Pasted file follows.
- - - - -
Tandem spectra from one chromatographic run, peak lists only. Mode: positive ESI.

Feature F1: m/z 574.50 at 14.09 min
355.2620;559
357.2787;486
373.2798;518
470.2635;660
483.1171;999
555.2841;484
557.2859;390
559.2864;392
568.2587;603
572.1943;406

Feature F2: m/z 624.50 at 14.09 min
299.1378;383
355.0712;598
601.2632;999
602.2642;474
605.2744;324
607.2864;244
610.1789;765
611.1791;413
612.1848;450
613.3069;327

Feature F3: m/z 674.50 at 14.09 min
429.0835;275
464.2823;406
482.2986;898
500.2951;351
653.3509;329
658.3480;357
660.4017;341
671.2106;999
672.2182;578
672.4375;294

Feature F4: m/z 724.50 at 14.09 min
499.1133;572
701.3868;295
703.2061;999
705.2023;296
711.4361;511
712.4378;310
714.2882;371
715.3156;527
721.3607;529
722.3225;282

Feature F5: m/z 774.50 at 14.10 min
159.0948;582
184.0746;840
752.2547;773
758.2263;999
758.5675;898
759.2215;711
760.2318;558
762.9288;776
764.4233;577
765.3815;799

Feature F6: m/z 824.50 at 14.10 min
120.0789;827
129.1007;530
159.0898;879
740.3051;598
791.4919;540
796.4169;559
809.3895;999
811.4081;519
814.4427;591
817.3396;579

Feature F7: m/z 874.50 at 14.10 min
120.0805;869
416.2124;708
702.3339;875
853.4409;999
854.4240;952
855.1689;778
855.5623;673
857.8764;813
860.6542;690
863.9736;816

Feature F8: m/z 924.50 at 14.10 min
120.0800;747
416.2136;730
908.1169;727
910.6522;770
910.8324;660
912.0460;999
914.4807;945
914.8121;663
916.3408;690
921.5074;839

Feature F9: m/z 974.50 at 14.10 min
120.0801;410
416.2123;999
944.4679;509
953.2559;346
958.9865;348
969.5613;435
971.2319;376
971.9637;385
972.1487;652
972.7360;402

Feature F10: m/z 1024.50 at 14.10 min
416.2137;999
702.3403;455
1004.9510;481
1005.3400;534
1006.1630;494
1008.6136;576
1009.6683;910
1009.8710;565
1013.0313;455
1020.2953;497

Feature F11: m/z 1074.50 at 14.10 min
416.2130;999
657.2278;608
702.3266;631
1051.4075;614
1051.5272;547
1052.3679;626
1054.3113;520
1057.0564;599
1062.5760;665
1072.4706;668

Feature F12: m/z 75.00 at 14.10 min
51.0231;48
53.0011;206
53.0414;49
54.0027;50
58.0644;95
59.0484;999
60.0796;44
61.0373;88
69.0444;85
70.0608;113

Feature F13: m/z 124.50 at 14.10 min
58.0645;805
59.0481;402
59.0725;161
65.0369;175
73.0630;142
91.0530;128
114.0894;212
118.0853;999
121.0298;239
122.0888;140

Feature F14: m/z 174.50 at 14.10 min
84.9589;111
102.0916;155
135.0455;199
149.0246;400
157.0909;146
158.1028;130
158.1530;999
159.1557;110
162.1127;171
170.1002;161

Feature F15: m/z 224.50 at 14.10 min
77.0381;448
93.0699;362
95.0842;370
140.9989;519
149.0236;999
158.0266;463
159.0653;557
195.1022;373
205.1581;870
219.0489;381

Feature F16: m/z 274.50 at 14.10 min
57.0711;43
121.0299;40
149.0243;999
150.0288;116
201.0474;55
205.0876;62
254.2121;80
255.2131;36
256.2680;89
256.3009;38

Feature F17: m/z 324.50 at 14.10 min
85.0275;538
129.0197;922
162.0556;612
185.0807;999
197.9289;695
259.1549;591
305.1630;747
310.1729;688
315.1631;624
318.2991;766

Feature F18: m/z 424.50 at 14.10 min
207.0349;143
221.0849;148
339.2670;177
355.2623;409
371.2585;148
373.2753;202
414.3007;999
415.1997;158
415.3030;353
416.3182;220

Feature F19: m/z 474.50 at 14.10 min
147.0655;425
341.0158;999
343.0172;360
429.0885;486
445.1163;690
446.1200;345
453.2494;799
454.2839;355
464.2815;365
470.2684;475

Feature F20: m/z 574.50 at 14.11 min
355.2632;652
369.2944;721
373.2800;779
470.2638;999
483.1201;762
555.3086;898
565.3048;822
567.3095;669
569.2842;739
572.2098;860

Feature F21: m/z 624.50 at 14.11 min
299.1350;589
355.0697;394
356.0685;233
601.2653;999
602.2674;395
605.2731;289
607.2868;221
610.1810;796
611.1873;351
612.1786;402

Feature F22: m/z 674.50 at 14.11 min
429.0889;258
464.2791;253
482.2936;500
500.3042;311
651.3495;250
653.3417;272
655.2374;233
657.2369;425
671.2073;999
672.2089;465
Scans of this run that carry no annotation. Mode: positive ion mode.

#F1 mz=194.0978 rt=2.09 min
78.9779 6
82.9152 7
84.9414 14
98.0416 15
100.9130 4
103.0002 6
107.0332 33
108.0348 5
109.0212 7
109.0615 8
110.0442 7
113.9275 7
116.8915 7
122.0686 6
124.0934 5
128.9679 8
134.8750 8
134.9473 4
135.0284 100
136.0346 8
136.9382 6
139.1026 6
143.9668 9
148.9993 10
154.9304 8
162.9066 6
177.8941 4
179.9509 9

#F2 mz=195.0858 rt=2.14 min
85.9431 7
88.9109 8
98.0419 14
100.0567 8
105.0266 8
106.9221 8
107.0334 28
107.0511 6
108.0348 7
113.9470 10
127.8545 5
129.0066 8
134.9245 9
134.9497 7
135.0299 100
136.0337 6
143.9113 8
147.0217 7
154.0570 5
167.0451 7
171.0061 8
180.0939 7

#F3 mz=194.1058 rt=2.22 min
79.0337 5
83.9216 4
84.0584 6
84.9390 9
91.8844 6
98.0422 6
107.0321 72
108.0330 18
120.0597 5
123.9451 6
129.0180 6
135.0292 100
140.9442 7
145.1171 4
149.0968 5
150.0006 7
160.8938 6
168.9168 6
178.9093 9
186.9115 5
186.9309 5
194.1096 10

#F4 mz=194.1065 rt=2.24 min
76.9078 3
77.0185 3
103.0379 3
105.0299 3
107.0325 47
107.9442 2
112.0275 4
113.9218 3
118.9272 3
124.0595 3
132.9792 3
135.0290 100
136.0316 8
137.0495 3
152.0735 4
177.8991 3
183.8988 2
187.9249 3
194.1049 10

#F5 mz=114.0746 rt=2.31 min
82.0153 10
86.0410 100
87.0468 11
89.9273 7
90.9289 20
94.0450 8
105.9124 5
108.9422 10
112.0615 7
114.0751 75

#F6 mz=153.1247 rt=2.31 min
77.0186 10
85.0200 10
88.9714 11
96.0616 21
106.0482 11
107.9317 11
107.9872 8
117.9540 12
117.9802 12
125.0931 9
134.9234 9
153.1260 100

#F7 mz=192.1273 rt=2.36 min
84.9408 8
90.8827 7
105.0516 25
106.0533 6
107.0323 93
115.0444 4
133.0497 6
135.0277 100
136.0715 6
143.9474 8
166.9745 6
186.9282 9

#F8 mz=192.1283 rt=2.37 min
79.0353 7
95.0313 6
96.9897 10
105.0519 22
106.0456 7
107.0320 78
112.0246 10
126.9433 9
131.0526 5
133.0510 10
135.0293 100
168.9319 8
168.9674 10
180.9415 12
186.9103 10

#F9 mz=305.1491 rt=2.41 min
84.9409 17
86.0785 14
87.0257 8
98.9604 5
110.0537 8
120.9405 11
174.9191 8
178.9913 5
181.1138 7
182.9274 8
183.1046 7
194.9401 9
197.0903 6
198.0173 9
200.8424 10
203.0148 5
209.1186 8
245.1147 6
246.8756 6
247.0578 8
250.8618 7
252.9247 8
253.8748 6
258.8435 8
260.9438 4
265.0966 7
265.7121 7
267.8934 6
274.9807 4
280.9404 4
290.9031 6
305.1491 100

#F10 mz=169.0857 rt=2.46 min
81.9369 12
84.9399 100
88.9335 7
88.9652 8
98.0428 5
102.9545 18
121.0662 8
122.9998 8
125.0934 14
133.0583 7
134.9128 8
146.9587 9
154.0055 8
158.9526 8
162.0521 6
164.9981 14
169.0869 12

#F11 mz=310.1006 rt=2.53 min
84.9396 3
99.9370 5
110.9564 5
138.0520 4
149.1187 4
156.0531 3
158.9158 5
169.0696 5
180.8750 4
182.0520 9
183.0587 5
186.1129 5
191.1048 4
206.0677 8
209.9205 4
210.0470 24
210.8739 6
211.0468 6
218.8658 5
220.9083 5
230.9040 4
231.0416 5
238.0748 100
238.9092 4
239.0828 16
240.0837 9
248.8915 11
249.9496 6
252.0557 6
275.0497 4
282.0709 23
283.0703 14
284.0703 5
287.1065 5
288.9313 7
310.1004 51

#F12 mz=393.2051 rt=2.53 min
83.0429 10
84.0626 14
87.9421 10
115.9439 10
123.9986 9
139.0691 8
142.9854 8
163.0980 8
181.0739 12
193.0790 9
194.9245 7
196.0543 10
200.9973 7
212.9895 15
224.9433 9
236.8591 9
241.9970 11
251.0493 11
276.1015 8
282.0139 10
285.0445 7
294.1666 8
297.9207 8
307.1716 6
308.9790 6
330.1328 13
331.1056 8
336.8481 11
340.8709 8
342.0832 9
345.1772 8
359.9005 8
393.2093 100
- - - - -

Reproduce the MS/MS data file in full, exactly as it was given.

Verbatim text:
Tandem spectra from one chromatographic run, peak lists only. Mode: positive ESI.

Feature F1: m/z 574.50 at 14.09 min
355.2620;559
357.2787;486
373.2798;518
470.2635;660
483.1171;999
555.2841;484
557.2859;390
559.2864;392
568.2587;603
572.1943;406

Feature F2: m/z 624.50 at 14.09 min
299.1378;383
355.0712;598
601.2632;999
602.2642;474
605.2744;324
607.2864;244
610.1789;765
611.1791;413
612.1848;450
613.3069;327

Feature F3: m/z 674.50 at 14.09 min
429.0835;275
464.2823;406
482.2986;898
500.2951;351
653.3509;329
658.3480;357
660.4017;341
671.2106;999
672.2182;578
672.4375;294

Feature F4: m/z 724.50 at 14.09 min
499.1133;572
701.3868;295
703.2061;999
705.2023;296
711.4361;511
712.4378;310
714.2882;371
715.3156;527
721.3607;529
722.3225;282

Feature F5: m/z 774.50 at 14.10 min
159.0948;582
184.0746;840
752.2547;773
758.2263;999
758.5675;898
759.2215;711
760.2318;558
762.9288;776
764.4233;577
765.3815;799

Feature F6: m/z 824.50 at 14.10 min
120.0789;827
129.1007;530
159.0898;879
740.3051;598
791.4919;540
796.4169;559
809.3895;999
811.4081;519
814.4427;591
817.3396;579

Feature F7: m/z 874.50 at 14.10 min
120.0805;869
416.2124;708
702.3339;875
853.4409;999
854.4240;952
855.1689;778
855.5623;673
857.8764;813
860.6542;690
863.9736;816

Feature F8: m/z 924.50 at 14.10 min
120.0800;747
416.2136;730
908.1169;727
910.6522;770
910.8324;660
912.0460;999
914.4807;945
914.8121;663
916.3408;690
921.5074;839

Feature F9: m/z 974.50 at 14.10 min
120.0801;410
416.2123;999
944.4679;509
953.2559;346
958.9865;348
969.5613;435
971.2319;376
971.9637;385
972.1487;652
972.7360;402

Feature F10: m/z 1024.50 at 14.10 min
416.2137;999
702.3403;455
1004.9510;481
1005.3400;534
1006.1630;494
1008.6136;576
1009.6683;910
1009.8710;565
1013.0313;455
1020.2953;497

Feature F11: m/z 1074.50 at 14.10 min
416.2130;999
657.2278;608
702.3266;631
1051.4075;614
1051.5272;547
1052.3679;626
1054.3113;520
1057.0564;599
1062.5760;665
1072.4706;668

Feature F12: m/z 75.00 at 14.10 min
51.0231;48
53.0011;206
53.0414;49
54.0027;50
58.0644;95
59.0484;999
60.0796;44
61.0373;88
69.0444;85
70.0608;113

Feature F13: m/z 124.50 at 14.10 min
58.0645;805
59.0481;402
59.0725;161
65.0369;175
73.0630;142
91.0530;128
114.0894;212
118.0853;999
121.0298;239
122.0888;140

Feature F14: m/z 174.50 at 14.10 min
84.9589;111
102.0916;155
135.0455;199
149.0246;400
157.0909;146
158.1028;130
158.1530;999
159.1557;110
162.1127;171
170.1002;161

Feature F15: m/z 224.50 at 14.10 min
77.0381;448
93.0699;362
95.0842;370
140.9989;519
149.0236;999
158.0266;463
159.0653;557
195.1022;373
205.1581;870
219.0489;381

Feature F16: m/z 274.50 at 14.10 min
57.0711;43
121.0299;40
149.0243;999
150.0288;116
201.0474;55
205.0876;62
254.2121;80
255.2131;36
256.2680;89
256.3009;38

Feature F17: m/z 324.50 at 14.10 min
85.0275;538
129.0197;922
162.0556;612
185.0807;999
197.9289;695
259.1549;591
305.1630;747
310.1729;688
315.1631;624
318.2991;766

Feature F18: m/z 424.50 at 14.10 min
207.0349;143
221.0849;148
339.2670;177
355.2623;409
371.2585;148
373.2753;202
414.3007;999
415.1997;158
415.3030;353
416.3182;220

Feature F19: m/z 474.50 at 14.10 min
147.0655;425
341.0158;999
343.0172;360
429.0885;486
445.1163;690
446.1200;345
453.2494;799
454.2839;355
464.2815;365
470.2684;475

Feature F20: m/z 574.50 at 14.11 min
355.2632;652
369.2944;721
373.2800;779
470.2638;999
483.1201;762
555.3086;898
565.3048;822
567.3095;669
569.2842;739
572.2098;860

Feature F21: m/z 624.50 at 14.11 min
299.1350;589
355.0697;394
356.0685;233
601.2653;999
602.2674;395
605.2731;289
607.2868;221
610.1810;796
611.1873;351
612.1786;402

Feature F22: m/z 674.50 at 14.11 min
429.0889;258
464.2791;253
482.2936;500
500.3042;311
651.3495;250
653.3417;272
655.2374;233
657.2369;425
671.2073;999
672.2089;465
Scans of this run that carry no annotation. Mode: positive ion mode.

#F1 mz=194.0978 rt=2.09 min
78.9779 6
82.9152 7
84.9414 14
98.0416 15
100.9130 4
103.0002 6
107.0332 33
108.0348 5
109.0212 7
109.0615 8
110.0442 7
113.9275 7
116.8915 7
122.0686 6
124.0934 5
128.9679 8
134.8750 8
134.9473 4
135.0284 100
136.0346 8
136.9382 6
139.1026 6
143.9668 9
148.9993 10
154.9304 8
162.9066 6
177.8941 4
179.9509 9

#F2 mz=195.0858 rt=2.14 min
85.9431 7
88.9109 8
98.0419 14
100.0567 8
105.0266 8
106.9221 8
107.0334 28
107.0511 6
108.0348 7
113.9470 10
127.8545 5
129.0066 8
134.9245 9
134.9497 7
135.0299 100
136.0337 6
143.9113 8
147.0217 7
154.0570 5
167.0451 7
171.0061 8
180.0939 7

#F3 mz=194.1058 rt=2.22 min
79.0337 5
83.9216 4
84.0584 6
84.9390 9
91.8844 6
98.0422 6
107.0321 72
108.0330 18
120.0597 5
123.9451 6
129.0180 6
135.0292 100
140.9442 7
145.1171 4
149.0968 5
150.0006 7
160.8938 6
168.9168 6
178.9093 9
186.9115 5
186.9309 5
194.1096 10

#F4 mz=194.1065 rt=2.24 min
76.9078 3
77.0185 3
103.0379 3
105.0299 3
107.0325 47
107.9442 2
112.0275 4
113.9218 3
118.9272 3
124.0595 3
132.9792 3
135.0290 100
136.0316 8
137.0495 3
152.0735 4
177.8991 3
183.8988 2
187.9249 3
194.1049 10

#F5 mz=114.0746 rt=2.31 min
82.0153 10
86.0410 100
87.0468 11
89.9273 7
90.9289 20
94.0450 8
105.9124 5
108.9422 10
112.0615 7
114.0751 75

#F6 mz=153.1247 rt=2.31 min
77.0186 10
85.0200 10
88.9714 11
96.0616 21
106.0482 11
107.9317 11
107.9872 8
117.9540 12
117.9802 12
125.0931 9
134.9234 9
153.1260 100

#F7 mz=192.1273 rt=2.36 min
84.9408 8
90.8827 7
105.0516 25
106.0533 6
107.0323 93
115.0444 4
133.0497 6
135.0277 100
136.0715 6
143.9474 8
166.9745 6
186.9282 9

#F8 mz=192.1283 rt=2.37 min
79.0353 7
95.0313 6
96.9897 10
105.0519 22
106.0456 7
107.0320 78
112.0246 10
126.9433 9
131.0526 5
133.0510 10
135.0293 100
168.9319 8
168.9674 10
180.9415 12
186.9103 10

#F9 mz=305.1491 rt=2.41 min
84.9409 17
86.0785 14
87.0257 8
98.9604 5
110.0537 8
120.9405 11
174.9191 8
178.9913 5
181.1138 7
182.9274 8
183.1046 7
194.9401 9
197.0903 6
198.0173 9
200.8424 10
203.0148 5
209.1186 8
245.1147 6
246.8756 6
247.0578 8
250.8618 7
252.9247 8
253.8748 6
258.8435 8
260.9438 4
265.0966 7
265.7121 7
267.8934 6
274.9807 4
280.9404 4
290.9031 6
305.1491 100

#F10 mz=169.0857 rt=2.46 min
81.9369 12
84.9399 100
88.9335 7
88.9652 8
98.0428 5
102.9545 18
121.0662 8
122.9998 8
125.0934 14
133.0583 7
134.9128 8
146.9587 9
154.0055 8
158.9526 8
162.0521 6
164.9981 14
169.0869 12

#F11 mz=310.1006 rt=2.53 min
84.9396 3
99.9370 5
110.9564 5
138.0520 4
149.1187 4
156.0531 3
158.9158 5
169.0696 5
180.8750 4
182.0520 9
183.0587 5
186.1129 5
191.1048 4
206.0677 8
209.9205 4
210.0470 24
210.8739 6
211.0468 6
218.8658 5
220.9083 5
230.9040 4
231.0416 5
238.0748 100
238.9092 4
239.0828 16
240.0837 9
248.8915 11
249.9496 6
252.0557 6
275.0497 4
282.0709 23
283.0703 14
284.0703 5
287.1065 5
288.9313 7
310.1004 51

#F12 mz=393.2051 rt=2.53 min
83.0429 10
84.0626 14
87.9421 10
115.9439 10
123.9986 9
139.0691 8
142.9854 8
163.0980 8
181.0739 12
193.0790 9
194.9245 7
196.0543 10
200.9973 7
212.9895 15
224.9433 9
236.8591 9
241.9970 11
251.0493 11
276.1015 8
282.0139 10
285.0445 7
294.1666 8
297.9207 8
307.1716 6
308.9790 6
330.1328 13
331.1056 8
336.8481 11
340.8709 8
342.0832 9
345.1772 8
359.9005 8
393.2093 100